• Weak, guessable, or hard-coded passwords—publicly available, unchangeable, and easy to select by trial and error
  • Insecure network services running on the device itself and connecting to the Internet
  • Insecure ecosystem interfaces, including easy-to-comprise back-end API, lack of authentication, authorization, or encryption tools
  • Lack of a secure update mechanism like embedded and mobile software updates or absence of firmware validation
  • Insecure third-party software/hardware components or outdated software components and libraries

Where to Start: Actions to Protect Healthcare Data

To secure an RPM platform properly, it’s important to protect each element of the system. It means protecting devices, gateways, connections, cloud environments, and user accesses. Armored security protocols, compliance with required healthcare standards, and robust data management practices are here to help. The main approaches and tactics that can ensure this include:

Keeping technology updated. The problem is the vulnerability of old devices that the manufacturer no longer supports. It's hard to protect solutions developed without a security-first approach—with no proper protection on the hardware level and firmware update mechanisms. For example, malware threats put IoT devices at risk when embedded and mobile software updates are absent.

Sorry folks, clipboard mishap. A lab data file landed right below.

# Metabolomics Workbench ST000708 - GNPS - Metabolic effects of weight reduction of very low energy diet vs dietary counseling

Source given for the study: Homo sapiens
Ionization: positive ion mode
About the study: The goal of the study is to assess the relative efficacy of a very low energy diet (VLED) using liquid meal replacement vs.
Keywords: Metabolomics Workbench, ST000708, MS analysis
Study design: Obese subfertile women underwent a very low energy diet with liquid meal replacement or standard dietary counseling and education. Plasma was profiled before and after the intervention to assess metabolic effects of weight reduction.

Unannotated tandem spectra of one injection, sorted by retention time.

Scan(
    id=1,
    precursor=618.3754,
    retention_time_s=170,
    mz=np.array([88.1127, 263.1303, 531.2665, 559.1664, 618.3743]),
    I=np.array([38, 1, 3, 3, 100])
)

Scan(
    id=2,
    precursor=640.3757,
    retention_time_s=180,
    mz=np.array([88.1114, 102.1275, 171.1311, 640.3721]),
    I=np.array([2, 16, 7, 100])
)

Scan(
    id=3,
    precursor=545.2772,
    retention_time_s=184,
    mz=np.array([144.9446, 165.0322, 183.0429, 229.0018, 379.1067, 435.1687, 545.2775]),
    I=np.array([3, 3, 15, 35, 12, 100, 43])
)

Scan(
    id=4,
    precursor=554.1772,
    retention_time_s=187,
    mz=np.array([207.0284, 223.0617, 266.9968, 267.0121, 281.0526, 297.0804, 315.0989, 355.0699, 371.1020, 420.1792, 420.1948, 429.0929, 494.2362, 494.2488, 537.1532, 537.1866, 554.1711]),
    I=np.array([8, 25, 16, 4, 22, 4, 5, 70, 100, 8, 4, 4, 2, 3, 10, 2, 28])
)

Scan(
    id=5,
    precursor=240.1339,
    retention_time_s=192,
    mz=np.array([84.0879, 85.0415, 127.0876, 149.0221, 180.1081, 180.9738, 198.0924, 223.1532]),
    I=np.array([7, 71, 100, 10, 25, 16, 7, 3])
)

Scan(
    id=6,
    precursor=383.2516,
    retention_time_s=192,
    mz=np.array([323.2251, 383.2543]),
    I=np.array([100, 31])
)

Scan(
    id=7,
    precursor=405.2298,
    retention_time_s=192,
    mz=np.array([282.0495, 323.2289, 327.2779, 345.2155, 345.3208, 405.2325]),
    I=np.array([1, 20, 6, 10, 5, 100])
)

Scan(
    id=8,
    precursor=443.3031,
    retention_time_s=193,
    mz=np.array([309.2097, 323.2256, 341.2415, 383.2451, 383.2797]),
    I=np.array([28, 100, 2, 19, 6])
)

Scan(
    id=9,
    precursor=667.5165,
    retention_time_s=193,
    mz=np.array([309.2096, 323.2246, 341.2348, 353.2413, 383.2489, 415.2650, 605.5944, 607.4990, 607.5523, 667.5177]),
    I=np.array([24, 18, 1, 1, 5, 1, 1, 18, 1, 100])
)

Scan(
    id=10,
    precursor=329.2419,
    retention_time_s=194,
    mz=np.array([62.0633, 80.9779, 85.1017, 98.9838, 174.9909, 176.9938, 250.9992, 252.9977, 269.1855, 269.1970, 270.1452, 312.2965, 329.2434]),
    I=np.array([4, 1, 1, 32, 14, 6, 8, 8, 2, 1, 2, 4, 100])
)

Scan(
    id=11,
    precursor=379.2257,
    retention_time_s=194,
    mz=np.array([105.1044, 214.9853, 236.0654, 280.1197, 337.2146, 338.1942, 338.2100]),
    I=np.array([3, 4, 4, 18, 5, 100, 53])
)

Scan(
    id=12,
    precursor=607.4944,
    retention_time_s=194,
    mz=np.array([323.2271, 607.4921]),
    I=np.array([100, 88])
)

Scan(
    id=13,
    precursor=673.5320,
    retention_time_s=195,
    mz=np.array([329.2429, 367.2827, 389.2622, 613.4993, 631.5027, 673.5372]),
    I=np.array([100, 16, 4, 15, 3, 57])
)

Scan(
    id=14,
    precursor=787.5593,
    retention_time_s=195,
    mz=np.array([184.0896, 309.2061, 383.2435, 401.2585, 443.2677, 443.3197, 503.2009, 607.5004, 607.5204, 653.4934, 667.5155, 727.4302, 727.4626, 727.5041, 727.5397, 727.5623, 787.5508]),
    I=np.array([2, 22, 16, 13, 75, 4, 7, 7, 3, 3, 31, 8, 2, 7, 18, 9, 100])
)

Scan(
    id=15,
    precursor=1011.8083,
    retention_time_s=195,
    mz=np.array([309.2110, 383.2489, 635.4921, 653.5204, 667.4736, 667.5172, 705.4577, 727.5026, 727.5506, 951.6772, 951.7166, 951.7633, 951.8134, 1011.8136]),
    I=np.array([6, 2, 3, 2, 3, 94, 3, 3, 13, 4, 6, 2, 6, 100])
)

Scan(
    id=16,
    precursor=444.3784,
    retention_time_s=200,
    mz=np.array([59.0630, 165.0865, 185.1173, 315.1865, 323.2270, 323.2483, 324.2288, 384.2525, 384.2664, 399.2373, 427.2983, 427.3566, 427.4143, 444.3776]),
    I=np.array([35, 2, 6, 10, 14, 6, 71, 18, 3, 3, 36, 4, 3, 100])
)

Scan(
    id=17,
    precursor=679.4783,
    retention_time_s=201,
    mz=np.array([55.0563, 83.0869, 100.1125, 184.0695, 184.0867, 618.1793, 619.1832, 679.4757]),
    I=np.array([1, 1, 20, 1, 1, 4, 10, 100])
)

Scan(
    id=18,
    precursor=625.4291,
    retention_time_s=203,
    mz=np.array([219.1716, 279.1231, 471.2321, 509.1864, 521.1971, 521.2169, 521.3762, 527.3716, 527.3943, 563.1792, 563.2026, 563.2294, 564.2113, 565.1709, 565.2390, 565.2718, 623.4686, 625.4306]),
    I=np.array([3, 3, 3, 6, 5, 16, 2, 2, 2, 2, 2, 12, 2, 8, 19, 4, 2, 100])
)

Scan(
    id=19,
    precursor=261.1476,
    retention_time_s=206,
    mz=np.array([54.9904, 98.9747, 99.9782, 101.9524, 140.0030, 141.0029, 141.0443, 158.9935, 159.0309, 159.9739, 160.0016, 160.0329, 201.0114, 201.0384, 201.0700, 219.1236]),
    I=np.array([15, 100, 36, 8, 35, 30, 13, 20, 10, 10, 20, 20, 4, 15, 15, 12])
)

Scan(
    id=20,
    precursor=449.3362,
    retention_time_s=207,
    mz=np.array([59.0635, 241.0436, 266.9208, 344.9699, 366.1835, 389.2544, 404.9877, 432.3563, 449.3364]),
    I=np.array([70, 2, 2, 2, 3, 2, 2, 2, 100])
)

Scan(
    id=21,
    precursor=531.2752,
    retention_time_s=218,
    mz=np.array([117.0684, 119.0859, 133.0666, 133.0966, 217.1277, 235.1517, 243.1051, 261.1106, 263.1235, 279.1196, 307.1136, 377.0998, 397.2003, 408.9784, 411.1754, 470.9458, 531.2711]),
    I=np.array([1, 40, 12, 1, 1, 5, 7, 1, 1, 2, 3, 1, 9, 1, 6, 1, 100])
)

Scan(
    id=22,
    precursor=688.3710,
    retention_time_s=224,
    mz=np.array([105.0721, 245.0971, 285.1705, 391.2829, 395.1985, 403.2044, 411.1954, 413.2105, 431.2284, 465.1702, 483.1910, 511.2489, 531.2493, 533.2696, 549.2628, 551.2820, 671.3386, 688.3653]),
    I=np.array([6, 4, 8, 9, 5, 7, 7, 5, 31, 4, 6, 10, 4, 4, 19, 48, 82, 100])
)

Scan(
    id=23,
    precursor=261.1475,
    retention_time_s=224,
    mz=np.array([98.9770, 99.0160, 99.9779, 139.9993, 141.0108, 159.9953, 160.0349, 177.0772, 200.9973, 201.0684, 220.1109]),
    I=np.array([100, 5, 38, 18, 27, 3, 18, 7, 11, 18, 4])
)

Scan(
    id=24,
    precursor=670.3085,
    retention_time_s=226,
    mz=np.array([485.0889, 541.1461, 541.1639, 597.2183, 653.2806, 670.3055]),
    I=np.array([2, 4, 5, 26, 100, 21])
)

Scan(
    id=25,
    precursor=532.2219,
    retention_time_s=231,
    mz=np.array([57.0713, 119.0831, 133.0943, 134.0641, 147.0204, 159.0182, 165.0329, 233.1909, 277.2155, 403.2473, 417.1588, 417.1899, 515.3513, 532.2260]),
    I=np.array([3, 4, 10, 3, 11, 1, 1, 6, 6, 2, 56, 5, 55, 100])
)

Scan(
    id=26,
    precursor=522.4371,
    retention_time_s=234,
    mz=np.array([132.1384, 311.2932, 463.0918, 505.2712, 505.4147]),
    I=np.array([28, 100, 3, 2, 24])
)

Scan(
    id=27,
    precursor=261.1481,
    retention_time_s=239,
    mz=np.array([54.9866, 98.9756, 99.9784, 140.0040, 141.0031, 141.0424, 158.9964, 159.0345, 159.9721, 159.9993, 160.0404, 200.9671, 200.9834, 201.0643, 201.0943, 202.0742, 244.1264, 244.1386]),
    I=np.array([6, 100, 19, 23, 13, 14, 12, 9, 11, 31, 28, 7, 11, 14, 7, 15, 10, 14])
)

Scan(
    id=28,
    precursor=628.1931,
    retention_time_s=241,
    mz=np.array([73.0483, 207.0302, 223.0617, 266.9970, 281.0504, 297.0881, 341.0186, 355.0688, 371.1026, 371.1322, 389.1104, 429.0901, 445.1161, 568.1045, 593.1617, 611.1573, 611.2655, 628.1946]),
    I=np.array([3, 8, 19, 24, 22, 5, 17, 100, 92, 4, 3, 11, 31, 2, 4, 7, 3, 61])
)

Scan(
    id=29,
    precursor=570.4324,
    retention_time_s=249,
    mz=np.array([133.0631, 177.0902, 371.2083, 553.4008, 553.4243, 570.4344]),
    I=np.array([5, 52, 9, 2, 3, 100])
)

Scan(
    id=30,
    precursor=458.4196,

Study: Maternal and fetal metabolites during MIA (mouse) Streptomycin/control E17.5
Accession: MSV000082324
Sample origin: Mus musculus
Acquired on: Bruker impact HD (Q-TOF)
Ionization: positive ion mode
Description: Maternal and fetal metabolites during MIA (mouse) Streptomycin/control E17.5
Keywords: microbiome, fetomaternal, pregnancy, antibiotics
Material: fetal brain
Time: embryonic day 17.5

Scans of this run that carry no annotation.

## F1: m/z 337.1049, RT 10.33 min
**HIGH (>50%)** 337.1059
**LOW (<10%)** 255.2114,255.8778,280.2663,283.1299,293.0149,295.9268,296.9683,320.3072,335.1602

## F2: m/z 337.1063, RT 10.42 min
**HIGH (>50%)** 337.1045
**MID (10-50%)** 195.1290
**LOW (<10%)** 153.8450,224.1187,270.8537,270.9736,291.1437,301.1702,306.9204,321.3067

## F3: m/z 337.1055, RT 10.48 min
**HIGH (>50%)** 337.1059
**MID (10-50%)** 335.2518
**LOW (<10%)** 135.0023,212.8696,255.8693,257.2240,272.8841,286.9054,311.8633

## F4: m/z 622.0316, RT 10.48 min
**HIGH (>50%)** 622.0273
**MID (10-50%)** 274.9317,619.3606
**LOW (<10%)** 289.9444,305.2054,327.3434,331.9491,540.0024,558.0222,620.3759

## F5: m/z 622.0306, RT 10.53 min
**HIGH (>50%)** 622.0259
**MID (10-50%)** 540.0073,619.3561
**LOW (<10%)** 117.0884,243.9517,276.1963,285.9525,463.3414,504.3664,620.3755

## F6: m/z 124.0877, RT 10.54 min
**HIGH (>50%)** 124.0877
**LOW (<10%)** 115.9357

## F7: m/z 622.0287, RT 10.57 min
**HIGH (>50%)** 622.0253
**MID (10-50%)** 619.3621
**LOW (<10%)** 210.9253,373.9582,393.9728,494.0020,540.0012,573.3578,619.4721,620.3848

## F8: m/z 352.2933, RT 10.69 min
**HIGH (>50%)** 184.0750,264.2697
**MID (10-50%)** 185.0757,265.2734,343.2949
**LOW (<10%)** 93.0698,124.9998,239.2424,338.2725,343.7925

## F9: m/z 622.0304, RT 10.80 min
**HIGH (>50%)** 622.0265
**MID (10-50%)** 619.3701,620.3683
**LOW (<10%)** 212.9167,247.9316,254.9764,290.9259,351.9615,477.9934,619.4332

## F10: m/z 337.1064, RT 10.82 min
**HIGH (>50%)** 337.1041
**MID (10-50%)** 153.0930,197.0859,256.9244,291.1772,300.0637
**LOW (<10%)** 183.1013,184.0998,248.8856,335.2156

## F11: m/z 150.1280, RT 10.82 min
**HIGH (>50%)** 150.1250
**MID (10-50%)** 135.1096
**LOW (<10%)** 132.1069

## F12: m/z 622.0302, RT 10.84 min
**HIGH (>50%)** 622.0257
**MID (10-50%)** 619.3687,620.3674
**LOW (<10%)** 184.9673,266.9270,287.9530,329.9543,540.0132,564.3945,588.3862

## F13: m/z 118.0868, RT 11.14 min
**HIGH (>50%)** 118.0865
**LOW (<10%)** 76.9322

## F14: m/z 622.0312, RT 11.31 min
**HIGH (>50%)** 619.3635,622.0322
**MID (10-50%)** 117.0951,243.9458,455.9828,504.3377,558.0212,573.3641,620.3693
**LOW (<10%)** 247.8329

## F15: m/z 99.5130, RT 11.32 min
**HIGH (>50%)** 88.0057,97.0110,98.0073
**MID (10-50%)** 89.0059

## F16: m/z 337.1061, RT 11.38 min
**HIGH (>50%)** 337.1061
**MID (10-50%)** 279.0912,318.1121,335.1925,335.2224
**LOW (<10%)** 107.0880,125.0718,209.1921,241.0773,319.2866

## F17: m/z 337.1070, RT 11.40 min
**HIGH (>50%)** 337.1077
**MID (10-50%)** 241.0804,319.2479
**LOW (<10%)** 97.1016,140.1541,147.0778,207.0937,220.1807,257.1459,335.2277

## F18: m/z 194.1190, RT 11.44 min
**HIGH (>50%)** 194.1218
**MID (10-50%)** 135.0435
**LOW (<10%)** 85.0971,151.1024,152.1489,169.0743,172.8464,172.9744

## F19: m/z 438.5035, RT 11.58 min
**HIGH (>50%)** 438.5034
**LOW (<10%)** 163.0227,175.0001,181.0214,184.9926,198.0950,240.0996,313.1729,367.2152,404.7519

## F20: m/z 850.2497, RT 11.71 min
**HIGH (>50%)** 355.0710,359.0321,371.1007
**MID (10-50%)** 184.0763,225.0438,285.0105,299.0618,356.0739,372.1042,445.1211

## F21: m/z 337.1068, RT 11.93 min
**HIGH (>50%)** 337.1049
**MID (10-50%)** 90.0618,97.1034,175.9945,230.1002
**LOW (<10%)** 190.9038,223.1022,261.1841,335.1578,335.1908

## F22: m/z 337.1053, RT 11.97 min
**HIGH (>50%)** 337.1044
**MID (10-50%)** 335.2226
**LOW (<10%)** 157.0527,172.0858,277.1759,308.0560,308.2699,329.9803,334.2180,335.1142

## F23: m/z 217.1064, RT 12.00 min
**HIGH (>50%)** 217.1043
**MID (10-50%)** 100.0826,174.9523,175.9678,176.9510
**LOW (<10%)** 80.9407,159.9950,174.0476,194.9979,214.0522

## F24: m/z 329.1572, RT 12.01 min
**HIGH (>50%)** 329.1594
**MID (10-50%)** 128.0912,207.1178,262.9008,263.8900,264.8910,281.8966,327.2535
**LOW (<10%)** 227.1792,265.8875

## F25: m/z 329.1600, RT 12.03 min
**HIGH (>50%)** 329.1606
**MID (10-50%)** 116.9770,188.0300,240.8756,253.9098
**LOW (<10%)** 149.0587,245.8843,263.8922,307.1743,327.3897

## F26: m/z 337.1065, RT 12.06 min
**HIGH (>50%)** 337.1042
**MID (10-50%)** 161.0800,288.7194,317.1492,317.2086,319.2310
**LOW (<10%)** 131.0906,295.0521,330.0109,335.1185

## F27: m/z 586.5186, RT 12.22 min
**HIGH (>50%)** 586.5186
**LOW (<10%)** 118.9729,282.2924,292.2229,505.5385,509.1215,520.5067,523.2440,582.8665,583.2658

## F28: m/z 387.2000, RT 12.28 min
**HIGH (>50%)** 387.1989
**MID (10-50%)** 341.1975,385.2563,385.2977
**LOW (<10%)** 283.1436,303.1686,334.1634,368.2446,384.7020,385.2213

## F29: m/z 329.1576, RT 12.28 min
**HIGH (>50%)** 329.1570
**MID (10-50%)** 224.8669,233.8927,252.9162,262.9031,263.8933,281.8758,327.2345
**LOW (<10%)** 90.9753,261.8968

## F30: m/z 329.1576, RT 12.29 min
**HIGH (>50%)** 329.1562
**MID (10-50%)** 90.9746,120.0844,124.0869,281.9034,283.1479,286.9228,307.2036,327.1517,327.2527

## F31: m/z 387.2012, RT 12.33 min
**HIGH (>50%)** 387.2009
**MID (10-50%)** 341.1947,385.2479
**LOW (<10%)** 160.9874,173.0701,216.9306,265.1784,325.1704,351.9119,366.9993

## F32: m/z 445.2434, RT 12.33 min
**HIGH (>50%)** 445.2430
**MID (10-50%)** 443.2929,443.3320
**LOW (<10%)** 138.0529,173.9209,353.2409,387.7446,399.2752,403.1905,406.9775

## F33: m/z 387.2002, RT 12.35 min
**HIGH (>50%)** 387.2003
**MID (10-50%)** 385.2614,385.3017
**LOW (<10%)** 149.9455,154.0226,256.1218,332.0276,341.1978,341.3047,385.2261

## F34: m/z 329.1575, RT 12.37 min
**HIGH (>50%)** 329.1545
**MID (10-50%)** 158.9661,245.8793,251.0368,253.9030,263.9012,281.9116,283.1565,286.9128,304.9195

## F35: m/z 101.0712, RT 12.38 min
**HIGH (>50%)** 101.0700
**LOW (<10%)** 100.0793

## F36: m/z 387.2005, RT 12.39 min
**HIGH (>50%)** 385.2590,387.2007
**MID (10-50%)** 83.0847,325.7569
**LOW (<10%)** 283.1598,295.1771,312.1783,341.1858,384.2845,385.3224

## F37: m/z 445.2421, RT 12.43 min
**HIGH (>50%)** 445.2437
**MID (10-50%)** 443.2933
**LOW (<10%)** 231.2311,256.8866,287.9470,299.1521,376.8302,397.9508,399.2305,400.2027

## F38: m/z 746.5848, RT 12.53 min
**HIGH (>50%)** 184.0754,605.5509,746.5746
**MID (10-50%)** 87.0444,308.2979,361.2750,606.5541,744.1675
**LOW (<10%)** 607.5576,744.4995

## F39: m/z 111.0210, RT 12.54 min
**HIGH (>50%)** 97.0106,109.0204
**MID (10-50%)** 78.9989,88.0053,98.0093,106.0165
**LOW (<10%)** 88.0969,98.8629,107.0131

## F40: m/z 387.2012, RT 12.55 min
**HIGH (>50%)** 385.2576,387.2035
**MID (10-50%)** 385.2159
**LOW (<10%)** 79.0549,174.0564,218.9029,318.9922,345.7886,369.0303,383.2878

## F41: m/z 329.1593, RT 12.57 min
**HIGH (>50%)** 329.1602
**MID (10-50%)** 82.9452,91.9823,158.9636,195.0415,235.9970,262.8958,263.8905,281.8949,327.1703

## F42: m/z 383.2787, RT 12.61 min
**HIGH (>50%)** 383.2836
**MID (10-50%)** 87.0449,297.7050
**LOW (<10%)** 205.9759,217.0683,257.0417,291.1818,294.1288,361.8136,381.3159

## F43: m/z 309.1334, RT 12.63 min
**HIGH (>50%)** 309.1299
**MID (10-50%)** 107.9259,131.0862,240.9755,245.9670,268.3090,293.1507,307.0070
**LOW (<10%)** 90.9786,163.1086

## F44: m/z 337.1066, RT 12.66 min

Protecting the cloud environment. A poll shows that over half of organizations are falling on cloud security. The main ways to increase healthcare data security are encryption, multi-factor authentication, and strong configuration. Also, it can be useful to consider shifting data processing towards the edge. Thanks to 5G, data can be processed locally or on the nearest server by using AI algorithms, which leads to lower latency, faster overall speed, and better security. In particular, edge computing allows for distributing data, filtering sensitive information at the source, and sending less data over a network to the cloud.